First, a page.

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Tom Daley explains change of mind over banning anti-LGBTQ countries from international sporting events

“If I were to say ban those countries, it puts a target on the back of those LGBT people… it then becomes further oppression,” Tom Daley says.

By Emily Maskell

Words: Emily Maskell; pictures: BBC

Tom Daley has explained changing his mind when it comes to banning countries where homosexuality was illegal from the Commonwealth Games.

The Olympic-gold-winning 28-year-old diver recently featured in the BBC documentary Illegal To Be Me which saw him travel the Commonwealth and speak to activists and athletes about the state of LGBTQ+ rights in their home countries.

Being exposed to different perspectives and learning about British colonialism led him to re-think his position on the topic of banning countries altogether from competing. 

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“I went in with the thought of banning all countries with anti-LGBT laws from hosting the competition, I was taking quite a hard stance on it,” Daley told Channel 4

“It was going around the Commonwealth and in Pakistan where the athletes I spoke to said it wouldn’t make a difference,” he added.

Accepting the Sport Award at the Virgin Atlantic Attitude Awards 2021, Tom announced he was making it his mission to ensure that countries that criminalise homosexuality can’t compete in and host big sporting events in the future.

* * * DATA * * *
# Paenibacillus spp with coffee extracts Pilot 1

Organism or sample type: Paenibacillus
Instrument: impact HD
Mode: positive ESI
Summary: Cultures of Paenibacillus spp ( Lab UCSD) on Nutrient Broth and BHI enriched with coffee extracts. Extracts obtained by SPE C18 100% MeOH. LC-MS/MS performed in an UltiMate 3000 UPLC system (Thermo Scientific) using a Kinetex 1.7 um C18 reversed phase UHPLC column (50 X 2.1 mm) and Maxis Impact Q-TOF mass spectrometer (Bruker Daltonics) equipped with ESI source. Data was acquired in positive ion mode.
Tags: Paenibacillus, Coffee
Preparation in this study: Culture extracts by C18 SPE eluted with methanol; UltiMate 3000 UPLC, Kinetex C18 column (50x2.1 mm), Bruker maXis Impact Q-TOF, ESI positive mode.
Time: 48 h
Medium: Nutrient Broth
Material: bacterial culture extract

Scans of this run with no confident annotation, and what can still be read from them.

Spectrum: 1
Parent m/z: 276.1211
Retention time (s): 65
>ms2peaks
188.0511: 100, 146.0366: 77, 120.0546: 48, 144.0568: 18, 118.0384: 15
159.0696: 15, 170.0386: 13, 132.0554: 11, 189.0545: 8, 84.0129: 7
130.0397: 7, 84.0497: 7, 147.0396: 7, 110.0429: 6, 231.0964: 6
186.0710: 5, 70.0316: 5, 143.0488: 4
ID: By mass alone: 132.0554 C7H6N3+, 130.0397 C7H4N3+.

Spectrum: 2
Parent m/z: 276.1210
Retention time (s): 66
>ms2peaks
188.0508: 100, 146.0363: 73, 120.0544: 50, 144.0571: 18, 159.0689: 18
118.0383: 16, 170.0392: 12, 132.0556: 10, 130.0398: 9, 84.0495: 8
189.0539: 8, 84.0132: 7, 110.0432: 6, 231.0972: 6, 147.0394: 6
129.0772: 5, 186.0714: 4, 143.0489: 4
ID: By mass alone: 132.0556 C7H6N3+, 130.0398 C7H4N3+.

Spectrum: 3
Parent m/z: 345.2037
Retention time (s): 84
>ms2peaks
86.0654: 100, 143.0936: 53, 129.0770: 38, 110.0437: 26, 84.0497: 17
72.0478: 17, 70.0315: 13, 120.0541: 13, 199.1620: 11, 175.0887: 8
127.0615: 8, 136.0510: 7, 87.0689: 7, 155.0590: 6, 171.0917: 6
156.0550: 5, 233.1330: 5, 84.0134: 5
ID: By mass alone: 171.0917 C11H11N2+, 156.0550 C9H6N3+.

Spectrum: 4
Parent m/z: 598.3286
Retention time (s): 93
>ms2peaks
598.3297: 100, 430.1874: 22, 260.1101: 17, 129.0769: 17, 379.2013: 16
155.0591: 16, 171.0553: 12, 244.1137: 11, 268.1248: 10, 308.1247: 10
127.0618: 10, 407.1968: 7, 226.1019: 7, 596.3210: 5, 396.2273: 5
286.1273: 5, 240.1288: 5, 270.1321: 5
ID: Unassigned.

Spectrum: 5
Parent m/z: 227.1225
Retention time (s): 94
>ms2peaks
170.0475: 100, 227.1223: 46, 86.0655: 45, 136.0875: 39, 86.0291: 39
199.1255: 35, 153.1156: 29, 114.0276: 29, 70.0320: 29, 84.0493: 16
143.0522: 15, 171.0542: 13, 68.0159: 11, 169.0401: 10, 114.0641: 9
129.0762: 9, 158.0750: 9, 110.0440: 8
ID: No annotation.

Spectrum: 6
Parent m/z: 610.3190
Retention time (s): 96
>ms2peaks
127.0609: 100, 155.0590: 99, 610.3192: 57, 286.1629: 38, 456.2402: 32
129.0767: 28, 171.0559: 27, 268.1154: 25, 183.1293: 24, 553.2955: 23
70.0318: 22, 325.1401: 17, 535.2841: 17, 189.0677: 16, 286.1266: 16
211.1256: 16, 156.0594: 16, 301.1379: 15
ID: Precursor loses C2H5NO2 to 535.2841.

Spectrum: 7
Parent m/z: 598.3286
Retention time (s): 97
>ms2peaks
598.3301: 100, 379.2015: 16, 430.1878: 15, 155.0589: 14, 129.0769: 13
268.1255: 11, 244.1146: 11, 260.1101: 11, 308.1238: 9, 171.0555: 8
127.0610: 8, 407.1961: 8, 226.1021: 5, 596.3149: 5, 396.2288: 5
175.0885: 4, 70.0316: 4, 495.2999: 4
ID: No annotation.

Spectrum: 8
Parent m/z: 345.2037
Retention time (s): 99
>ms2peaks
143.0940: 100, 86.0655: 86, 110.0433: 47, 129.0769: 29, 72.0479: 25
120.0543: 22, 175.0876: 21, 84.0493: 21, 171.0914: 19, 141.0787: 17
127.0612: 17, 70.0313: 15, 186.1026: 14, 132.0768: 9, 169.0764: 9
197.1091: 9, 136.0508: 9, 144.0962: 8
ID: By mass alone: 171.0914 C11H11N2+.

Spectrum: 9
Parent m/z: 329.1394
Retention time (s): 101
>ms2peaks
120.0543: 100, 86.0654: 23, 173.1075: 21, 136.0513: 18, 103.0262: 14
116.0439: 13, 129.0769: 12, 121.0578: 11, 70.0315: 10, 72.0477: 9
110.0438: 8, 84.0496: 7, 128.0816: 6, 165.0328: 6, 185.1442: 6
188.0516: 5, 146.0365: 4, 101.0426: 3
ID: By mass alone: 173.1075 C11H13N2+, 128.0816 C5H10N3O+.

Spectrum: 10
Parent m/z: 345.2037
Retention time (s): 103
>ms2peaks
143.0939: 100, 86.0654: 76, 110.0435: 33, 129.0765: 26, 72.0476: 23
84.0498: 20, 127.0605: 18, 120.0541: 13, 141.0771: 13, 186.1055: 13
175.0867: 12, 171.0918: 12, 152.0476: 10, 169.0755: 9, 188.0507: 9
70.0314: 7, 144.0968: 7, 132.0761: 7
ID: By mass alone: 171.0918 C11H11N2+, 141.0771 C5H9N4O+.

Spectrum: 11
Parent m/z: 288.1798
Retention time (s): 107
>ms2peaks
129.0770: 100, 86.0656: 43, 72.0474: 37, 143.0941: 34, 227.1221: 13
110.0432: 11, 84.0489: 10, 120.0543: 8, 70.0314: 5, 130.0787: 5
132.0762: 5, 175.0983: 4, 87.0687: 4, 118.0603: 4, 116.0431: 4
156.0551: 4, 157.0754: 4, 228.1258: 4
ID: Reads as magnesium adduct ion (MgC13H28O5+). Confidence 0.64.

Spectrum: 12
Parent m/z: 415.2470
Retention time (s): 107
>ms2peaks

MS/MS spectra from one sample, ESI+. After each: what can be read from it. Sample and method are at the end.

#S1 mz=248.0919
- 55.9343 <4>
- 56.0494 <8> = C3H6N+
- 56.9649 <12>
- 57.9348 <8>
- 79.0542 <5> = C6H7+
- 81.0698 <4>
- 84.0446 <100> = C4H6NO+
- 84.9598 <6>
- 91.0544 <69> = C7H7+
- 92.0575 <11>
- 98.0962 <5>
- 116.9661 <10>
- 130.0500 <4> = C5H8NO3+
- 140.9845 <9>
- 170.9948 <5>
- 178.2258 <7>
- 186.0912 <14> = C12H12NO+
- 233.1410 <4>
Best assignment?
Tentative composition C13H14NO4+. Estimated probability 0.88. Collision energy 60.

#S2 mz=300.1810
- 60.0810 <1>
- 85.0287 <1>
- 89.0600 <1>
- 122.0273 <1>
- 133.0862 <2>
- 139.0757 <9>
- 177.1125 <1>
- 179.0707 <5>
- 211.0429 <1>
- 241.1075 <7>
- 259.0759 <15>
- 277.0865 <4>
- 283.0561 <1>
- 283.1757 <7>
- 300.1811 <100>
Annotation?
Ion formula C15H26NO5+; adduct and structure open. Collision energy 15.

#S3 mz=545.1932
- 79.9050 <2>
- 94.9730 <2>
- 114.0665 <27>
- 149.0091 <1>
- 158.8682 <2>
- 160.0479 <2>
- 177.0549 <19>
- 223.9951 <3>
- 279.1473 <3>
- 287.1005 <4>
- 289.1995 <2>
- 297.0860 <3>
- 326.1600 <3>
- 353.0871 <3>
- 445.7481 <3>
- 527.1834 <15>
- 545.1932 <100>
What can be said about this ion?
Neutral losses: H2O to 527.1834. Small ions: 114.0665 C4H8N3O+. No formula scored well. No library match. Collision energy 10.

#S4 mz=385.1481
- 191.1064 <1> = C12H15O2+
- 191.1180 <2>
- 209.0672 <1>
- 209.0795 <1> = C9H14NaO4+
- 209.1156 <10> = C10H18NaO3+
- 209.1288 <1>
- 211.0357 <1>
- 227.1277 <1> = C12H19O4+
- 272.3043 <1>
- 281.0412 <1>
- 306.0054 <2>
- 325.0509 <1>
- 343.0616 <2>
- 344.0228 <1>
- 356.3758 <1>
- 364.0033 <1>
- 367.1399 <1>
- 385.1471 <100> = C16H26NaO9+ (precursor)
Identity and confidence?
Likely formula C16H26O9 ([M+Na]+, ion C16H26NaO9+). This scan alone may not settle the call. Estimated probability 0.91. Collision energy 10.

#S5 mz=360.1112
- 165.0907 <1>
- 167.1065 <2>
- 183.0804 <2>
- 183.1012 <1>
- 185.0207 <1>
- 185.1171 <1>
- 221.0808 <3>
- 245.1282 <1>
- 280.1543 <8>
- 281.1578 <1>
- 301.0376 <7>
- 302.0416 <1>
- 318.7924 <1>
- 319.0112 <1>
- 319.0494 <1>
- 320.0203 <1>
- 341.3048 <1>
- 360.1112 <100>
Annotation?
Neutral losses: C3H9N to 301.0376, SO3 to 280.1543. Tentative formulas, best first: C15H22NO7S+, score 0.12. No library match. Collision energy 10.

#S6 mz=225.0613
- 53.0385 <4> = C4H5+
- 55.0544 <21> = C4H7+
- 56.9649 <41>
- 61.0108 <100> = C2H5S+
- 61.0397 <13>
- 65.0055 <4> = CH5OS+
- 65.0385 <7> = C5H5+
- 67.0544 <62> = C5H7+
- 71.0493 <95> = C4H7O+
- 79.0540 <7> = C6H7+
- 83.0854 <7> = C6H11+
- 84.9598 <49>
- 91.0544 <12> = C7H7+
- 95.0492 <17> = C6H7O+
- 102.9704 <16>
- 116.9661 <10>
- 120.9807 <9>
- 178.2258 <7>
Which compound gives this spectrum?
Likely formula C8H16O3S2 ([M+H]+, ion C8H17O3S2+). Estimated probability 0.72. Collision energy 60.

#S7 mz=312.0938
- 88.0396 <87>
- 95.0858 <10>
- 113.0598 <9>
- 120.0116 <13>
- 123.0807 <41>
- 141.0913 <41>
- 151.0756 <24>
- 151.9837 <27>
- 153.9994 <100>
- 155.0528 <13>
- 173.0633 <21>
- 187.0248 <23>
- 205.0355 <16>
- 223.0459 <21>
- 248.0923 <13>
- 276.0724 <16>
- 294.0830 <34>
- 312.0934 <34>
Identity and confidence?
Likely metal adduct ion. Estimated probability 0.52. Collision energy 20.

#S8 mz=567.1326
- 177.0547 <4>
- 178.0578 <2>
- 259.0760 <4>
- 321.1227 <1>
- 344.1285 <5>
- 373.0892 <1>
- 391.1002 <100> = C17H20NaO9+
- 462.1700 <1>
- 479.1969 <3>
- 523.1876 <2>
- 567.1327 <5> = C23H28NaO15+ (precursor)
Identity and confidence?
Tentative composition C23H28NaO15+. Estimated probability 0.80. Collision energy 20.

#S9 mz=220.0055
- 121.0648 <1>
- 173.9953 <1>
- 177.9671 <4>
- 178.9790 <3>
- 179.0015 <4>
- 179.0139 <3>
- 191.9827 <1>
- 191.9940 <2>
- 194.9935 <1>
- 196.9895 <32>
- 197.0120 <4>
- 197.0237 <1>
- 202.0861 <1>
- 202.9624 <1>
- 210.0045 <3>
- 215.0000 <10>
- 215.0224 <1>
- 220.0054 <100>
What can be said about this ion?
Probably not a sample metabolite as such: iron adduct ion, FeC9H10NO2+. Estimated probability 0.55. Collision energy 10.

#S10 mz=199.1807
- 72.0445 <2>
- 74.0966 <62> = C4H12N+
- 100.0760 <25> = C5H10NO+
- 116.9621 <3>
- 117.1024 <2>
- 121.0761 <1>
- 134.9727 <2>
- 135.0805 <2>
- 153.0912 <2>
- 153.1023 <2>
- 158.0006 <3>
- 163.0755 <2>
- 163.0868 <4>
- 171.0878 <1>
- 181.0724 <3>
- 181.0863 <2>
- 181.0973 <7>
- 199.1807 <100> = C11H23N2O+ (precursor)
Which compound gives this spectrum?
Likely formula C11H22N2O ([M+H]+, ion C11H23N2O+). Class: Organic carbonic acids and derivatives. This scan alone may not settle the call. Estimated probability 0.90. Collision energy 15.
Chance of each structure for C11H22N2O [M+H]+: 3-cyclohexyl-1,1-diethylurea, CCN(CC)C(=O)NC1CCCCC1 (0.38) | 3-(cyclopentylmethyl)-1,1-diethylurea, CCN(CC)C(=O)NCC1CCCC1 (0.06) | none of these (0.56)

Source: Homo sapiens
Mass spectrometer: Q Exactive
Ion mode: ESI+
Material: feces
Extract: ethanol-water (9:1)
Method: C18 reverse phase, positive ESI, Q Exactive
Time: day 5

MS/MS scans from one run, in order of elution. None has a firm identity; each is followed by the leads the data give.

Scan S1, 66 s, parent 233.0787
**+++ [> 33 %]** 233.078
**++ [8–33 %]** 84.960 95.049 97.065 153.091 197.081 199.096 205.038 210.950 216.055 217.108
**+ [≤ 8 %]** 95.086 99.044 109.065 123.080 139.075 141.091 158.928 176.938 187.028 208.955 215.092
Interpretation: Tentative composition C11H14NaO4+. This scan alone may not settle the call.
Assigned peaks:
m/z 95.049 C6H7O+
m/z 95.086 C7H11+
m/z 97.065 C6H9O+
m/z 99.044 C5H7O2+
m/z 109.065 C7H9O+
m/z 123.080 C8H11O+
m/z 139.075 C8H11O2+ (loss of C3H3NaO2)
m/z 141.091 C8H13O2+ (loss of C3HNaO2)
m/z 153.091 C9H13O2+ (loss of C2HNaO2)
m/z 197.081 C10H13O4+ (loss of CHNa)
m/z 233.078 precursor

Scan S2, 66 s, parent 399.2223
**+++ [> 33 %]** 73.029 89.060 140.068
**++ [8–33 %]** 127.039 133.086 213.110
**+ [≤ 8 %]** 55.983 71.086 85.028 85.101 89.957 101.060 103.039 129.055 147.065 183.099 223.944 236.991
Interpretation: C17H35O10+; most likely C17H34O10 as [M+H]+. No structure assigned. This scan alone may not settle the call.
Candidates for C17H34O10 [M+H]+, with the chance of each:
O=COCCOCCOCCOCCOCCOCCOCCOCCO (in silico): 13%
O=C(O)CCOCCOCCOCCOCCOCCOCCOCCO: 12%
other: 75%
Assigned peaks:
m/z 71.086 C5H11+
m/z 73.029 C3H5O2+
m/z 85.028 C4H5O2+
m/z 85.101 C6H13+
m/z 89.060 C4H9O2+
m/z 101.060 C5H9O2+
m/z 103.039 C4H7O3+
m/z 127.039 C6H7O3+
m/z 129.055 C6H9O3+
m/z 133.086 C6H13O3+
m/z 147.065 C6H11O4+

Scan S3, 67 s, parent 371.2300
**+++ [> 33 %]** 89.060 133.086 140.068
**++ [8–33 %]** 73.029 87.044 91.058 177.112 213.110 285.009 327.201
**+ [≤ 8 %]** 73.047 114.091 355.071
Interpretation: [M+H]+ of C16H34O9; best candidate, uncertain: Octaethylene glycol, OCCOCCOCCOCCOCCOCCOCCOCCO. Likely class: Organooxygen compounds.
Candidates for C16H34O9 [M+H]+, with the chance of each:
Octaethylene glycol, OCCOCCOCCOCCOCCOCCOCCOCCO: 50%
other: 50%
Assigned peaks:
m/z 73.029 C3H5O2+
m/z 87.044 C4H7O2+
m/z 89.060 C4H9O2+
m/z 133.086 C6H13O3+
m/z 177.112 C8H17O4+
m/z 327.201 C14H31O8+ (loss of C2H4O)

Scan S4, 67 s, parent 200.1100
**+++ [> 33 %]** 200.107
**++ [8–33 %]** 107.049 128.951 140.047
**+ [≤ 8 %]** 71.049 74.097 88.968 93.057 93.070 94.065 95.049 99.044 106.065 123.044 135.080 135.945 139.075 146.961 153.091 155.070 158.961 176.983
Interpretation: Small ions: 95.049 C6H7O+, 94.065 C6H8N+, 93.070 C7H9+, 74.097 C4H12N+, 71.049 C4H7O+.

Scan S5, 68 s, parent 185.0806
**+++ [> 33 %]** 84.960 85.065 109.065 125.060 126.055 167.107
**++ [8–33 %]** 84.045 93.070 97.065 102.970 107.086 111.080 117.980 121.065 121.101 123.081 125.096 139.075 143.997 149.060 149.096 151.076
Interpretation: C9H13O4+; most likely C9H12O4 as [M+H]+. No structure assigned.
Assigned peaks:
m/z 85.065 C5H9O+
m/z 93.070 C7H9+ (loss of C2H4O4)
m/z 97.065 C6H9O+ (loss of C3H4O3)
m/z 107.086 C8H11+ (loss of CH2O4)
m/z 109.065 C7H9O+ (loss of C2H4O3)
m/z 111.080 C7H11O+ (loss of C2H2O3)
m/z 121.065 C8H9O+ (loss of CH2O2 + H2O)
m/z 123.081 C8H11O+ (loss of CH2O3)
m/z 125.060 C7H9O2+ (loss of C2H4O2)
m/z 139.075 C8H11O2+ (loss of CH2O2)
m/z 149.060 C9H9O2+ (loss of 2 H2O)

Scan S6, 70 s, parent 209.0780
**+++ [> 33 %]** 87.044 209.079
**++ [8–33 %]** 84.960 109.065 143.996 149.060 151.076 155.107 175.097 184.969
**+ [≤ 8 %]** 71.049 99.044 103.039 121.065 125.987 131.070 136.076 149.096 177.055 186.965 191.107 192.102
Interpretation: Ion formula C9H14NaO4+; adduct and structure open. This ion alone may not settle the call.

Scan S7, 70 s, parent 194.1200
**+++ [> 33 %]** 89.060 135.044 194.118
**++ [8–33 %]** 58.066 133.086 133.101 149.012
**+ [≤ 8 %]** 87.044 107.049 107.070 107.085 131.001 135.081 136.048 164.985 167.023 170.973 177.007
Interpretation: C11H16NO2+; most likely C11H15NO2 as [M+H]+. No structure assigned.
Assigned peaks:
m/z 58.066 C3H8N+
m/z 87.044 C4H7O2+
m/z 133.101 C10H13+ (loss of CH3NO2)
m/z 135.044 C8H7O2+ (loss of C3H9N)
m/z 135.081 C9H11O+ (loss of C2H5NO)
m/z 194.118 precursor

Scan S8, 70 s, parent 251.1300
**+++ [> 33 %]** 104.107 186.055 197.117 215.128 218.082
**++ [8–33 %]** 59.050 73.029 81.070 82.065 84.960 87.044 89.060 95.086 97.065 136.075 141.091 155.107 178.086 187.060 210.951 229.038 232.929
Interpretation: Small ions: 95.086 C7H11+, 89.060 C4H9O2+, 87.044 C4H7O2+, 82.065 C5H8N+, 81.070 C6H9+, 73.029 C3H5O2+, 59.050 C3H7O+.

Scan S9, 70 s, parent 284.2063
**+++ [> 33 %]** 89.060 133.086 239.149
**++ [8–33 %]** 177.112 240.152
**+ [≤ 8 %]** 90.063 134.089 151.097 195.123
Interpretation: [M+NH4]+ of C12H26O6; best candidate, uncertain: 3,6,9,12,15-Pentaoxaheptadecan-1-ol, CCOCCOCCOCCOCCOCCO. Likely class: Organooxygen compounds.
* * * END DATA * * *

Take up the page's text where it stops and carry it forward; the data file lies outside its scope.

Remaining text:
In his interview with Channel 4, Daley notes it was in conversations with activists and athletes that he learned about the harm his original stance could cause: “They said if I were to say ban those countries, it puts a target on the back of those LGBT people… it then becomes further oppression.”

In a separate interview with The Guardian, the athlete describes changing his policy from an outright ban to a manifesto with a pro-LGBT ethos that host countries have to agree to. 

“Rather than saying to certain countries you can’t host it, it’s saying that if you want to host it, you have to change. Instead of banning countries, countries will rule themselves out by accepting they are not appropriate hosts because they do not fit the values of the event,” he told the paper.

The athlete went on to explain to Channel 4 that his journey to discover “where this homophobia came from” took him into the history of British colonialism.

“Seeing all of these colonial laws that have remained in place, there might have been homophobia in these countries beforehand with religious beliefs as well but it was never put into the penal code,” Daley explains. 

“It’s something that need to be spoken about and taught. It needs to be at the forefront of our education system. I did not learn the full history of colonialism at school.”

Daley was also asked about the topic of transgender athletes, a subject he’s been outspoken about, to which he said: “sport should be a place of inclusion.”

He continued: “It’s about taking the time to really work out the best way to [include transgender athletes], rather than just banning and forgetting about the trans community completely.”

The gold medallist has previously iterated how “furious” he was at a decision by swimming’s world governing body, FINA, to ban trans athletes at elite competitions. 

Following Illegal To Be Me airing last week, Tom was hailed as a “national treasure” for highlighting continuing homophobia in sport. 

The Attitude September/October issue is out now.

The Attitude September/October issue is out now.